The new Abu Dhabi Grand Slam season will begin next month in Tokyo, one of five cities on the 2018-19 season.
The UAE Jiu-Jitsu Federation (UAEJJF) announced details of the new campaign on Thursday for their competition, which will be held across four continents. As well as Tokyo, Los Angeles (September 22-23), Rio De Janeiro (November 16-18), Abu Dhabi (February 7-9) and London (March 9-10) will also be hosting their own legs.
Abdulmunam Al Hashemi, chairman of the UAEJJF, president of Jiu-Jitsu Asian Union and senior vice-president of Jiu-Jitsu International Federation, said: “These five host cities are a key part of UAEJJF’s international expansion strategy.
“The demand and growth from our fans to continue to bring live events to these cities has been overwhelming, and with the vast potential these markets hold for us, we are delighted once again to bring the most prestigious jiu-jitsu world tour back to Tokyo, Los Angeles, Rio de Janeiro, Abu Dhabi and London.”
The Abu Dhabi Grand Slam will have a combined cash prize of more than $800,000 and is open to all nationalities with world rankings also on offer.
The top three academies will also receive cash prizes in each host city and top ranked athletes will receive prizes at the end of the season according to the UAEJJF World Rankings system.
Now in its fourth edition, the competition has gone from strength to strength not only in competitors but TV viewers.
“Last season the Grand Slam was watched by more than 11 million fans around the world through our 18 broadcast partners in more than 100 countries,” said Fahad Al Shamsi, chief executive officer of UAEJJF.
“With invaluable support and inspiration from our leadership, especially His Highness General Sheikh Mohammed bin Zayed Al Nahyan, Crown Prince of Abu Dhabi and Deputy Supreme Commander of the UAE Armed Forces, the UAE Jiu-Jitsu Federation has become the largest Jiu-Jitsu content provider in the world.”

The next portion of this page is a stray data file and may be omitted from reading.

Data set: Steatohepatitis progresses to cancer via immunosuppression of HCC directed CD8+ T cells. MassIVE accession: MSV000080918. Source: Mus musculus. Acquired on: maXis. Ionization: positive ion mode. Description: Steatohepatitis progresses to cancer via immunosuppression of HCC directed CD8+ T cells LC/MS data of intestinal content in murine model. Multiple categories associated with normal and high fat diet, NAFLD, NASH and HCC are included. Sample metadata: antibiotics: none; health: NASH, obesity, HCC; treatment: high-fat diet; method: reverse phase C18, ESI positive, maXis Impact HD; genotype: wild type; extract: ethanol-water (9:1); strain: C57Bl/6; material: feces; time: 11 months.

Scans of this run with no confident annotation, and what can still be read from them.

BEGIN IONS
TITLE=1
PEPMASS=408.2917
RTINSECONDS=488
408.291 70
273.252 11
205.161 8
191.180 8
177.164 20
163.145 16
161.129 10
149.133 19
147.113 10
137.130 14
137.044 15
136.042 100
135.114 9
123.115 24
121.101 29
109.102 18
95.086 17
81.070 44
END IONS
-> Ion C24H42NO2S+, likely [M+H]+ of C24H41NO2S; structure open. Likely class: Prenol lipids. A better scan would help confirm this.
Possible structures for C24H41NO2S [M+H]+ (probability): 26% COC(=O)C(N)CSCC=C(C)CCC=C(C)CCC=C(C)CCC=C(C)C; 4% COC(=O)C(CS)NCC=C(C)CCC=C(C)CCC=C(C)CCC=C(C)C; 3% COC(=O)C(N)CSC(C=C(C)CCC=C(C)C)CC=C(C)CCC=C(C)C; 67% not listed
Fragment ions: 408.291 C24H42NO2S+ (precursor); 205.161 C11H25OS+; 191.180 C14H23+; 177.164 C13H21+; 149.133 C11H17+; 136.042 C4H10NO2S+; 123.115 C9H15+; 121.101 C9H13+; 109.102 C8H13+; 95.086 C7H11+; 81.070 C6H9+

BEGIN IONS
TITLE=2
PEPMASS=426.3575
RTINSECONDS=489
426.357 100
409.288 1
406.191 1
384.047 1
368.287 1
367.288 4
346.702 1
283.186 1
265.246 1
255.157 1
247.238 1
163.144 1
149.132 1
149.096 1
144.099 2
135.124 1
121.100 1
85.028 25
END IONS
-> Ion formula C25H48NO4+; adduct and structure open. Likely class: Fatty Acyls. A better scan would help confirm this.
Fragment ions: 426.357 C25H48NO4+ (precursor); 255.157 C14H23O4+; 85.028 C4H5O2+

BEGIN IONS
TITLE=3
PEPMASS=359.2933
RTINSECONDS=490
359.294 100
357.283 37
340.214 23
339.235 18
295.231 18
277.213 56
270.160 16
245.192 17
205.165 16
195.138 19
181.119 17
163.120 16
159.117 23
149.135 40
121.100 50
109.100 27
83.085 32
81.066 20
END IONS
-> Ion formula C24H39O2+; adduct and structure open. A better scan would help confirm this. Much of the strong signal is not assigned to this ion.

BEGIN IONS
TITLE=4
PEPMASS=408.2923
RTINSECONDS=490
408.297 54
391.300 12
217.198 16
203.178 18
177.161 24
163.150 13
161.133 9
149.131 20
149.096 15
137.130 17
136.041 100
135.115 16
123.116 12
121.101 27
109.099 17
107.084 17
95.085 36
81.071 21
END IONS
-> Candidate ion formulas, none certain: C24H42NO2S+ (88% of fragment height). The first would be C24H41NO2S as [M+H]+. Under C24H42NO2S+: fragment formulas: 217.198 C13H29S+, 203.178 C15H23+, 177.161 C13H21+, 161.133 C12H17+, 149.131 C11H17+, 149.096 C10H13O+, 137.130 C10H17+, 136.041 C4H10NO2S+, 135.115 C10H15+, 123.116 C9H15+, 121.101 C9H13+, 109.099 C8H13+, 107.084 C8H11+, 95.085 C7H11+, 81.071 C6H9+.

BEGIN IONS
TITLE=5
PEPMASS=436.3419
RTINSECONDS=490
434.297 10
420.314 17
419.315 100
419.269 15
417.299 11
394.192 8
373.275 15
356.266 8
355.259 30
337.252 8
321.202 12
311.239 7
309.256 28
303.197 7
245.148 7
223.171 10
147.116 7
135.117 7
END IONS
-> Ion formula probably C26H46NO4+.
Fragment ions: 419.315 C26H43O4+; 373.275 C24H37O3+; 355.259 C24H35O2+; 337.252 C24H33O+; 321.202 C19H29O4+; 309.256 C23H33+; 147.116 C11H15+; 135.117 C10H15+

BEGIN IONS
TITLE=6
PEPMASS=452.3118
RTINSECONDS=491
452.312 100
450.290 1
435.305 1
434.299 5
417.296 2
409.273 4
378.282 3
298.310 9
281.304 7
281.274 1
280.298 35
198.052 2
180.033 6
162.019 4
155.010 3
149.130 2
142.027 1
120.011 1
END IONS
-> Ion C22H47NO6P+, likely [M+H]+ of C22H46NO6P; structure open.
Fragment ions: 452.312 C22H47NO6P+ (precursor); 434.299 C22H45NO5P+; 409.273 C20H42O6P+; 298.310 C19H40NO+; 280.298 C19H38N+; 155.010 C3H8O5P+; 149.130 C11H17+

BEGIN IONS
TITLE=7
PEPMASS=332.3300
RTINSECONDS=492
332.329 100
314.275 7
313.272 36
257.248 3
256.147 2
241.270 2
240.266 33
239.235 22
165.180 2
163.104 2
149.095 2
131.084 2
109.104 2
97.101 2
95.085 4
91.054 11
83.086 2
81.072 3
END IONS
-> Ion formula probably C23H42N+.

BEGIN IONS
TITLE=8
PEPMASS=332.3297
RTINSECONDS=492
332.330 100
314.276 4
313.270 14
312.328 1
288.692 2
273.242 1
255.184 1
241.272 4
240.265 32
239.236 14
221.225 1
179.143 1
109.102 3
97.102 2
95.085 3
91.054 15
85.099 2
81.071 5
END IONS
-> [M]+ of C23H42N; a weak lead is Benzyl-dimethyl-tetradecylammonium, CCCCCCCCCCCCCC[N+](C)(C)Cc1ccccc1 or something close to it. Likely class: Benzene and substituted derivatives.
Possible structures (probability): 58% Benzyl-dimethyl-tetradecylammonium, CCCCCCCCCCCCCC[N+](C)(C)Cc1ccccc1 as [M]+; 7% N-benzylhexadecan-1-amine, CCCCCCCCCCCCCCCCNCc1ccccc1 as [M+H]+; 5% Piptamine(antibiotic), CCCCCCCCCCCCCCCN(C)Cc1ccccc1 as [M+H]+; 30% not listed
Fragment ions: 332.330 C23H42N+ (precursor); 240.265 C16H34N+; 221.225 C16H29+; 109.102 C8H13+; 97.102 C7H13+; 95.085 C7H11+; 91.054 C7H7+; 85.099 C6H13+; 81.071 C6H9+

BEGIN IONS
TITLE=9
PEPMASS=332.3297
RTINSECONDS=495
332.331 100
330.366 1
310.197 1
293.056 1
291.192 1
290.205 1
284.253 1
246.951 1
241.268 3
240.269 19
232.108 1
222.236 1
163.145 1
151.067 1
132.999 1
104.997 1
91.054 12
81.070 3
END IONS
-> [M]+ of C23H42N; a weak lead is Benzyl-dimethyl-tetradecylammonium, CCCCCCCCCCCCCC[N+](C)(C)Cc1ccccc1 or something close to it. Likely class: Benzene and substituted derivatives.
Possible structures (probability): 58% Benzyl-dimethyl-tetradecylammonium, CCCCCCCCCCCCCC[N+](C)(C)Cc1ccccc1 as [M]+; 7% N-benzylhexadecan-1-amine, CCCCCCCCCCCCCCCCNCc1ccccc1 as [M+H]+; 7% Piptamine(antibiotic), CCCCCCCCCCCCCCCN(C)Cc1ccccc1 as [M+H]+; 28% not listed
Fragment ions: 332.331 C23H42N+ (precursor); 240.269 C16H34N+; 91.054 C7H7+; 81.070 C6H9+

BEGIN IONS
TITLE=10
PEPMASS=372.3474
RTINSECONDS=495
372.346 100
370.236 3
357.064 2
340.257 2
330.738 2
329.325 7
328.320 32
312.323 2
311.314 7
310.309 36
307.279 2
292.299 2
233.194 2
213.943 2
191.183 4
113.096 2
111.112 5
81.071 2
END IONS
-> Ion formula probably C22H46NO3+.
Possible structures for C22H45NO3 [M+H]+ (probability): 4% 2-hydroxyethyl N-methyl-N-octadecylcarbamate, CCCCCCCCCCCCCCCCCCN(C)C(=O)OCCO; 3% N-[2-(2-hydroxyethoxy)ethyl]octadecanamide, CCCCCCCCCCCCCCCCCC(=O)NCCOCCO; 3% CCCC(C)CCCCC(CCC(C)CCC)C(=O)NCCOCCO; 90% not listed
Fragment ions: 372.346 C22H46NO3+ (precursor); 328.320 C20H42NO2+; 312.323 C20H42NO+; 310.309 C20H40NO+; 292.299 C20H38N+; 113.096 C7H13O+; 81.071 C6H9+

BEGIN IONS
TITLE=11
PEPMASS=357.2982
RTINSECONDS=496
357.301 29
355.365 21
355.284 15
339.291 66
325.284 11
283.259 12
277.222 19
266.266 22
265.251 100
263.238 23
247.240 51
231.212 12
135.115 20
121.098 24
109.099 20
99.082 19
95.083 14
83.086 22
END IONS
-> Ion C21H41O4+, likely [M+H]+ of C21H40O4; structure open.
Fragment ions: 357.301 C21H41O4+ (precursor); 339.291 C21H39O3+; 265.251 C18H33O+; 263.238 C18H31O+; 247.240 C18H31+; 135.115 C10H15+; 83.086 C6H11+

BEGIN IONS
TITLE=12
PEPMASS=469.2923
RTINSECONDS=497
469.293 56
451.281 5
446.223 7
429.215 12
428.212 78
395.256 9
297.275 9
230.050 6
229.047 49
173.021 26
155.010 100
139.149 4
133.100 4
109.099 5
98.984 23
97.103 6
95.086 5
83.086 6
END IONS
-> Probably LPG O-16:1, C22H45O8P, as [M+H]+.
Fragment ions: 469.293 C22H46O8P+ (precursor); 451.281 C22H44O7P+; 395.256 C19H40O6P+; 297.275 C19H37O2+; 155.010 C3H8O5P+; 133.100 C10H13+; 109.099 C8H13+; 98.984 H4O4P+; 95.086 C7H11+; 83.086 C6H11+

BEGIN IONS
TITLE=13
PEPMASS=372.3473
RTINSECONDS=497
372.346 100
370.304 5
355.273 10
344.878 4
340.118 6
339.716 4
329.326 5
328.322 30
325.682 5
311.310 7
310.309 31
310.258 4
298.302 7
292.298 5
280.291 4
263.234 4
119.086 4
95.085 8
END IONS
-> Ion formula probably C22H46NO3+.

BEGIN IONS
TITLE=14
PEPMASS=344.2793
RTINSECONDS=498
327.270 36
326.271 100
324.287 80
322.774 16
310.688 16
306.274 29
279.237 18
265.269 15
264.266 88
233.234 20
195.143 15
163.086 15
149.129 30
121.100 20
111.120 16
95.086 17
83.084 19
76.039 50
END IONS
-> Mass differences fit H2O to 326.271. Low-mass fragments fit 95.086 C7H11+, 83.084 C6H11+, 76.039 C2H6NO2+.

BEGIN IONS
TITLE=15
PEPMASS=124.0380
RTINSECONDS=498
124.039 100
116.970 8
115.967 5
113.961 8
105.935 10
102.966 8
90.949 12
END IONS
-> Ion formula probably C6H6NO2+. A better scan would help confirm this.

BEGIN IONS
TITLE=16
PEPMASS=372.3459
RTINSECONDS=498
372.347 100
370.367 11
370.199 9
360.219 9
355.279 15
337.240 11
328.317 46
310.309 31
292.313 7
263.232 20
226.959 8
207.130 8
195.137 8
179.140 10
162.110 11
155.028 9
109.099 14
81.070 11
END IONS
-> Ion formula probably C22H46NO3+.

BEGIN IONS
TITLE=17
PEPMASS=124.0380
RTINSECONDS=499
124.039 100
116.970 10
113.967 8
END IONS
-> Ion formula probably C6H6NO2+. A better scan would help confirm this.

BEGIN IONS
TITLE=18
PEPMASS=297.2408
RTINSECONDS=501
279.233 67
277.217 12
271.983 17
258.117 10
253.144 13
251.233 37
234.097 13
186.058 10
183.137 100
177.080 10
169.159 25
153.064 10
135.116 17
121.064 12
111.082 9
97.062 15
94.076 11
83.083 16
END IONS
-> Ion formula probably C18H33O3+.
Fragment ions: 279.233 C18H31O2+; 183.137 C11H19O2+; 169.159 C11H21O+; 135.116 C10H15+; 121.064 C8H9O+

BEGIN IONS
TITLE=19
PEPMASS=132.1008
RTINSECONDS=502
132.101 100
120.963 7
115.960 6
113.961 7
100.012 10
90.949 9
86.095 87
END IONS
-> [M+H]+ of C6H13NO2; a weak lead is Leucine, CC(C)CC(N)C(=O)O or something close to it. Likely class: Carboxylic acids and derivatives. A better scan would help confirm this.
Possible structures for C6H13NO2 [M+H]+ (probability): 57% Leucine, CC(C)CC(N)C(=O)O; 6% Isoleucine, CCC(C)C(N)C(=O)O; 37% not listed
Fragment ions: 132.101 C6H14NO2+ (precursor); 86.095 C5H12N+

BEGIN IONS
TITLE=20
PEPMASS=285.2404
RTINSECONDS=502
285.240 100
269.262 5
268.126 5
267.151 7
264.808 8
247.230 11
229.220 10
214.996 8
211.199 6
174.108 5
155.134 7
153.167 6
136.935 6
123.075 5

Mohammed Salem Al Dhaheri, Vice President of the UAE Jiu-Jitsu Federation (UAEJJF), has predicted a spurt in the popularity of the sport following its successful debut in the Nad Al Sheba Sports Tournament.
With competition for gold medals in 29 different categories, the first edition of the NAS Jiu-Jitsu Championship attracted more than 400 participants from many different nationalities and Al Dhaheri was impressed with the quality of the competition and turnout.
“The Nad Al Sheba Sports Tournament, organised under the patronage of His Highness Sheikh Hamdan Bin Mohammed Bin Rashid Al Maktoum, the Crown Prince of Dubai and Chairman of Dubai Sports Council, has risen from the local stage to become a truly international event,” said Al Dhaheri.
“It keeps growing stronger and stronger with every passing year and we, the UAE Jiu-Jitsu Federation, are proud to be a part of this tournament and I believe our partnership with the Organising Committee of NAS will give Jiu-Jitsu a boost, expanding the base of the sport and increasing the number of participants.
“This year we had more than 400 participants and I am confident we will see bigger numbers in the next edition because the number of people joining this sport keeps increasing significantly every year.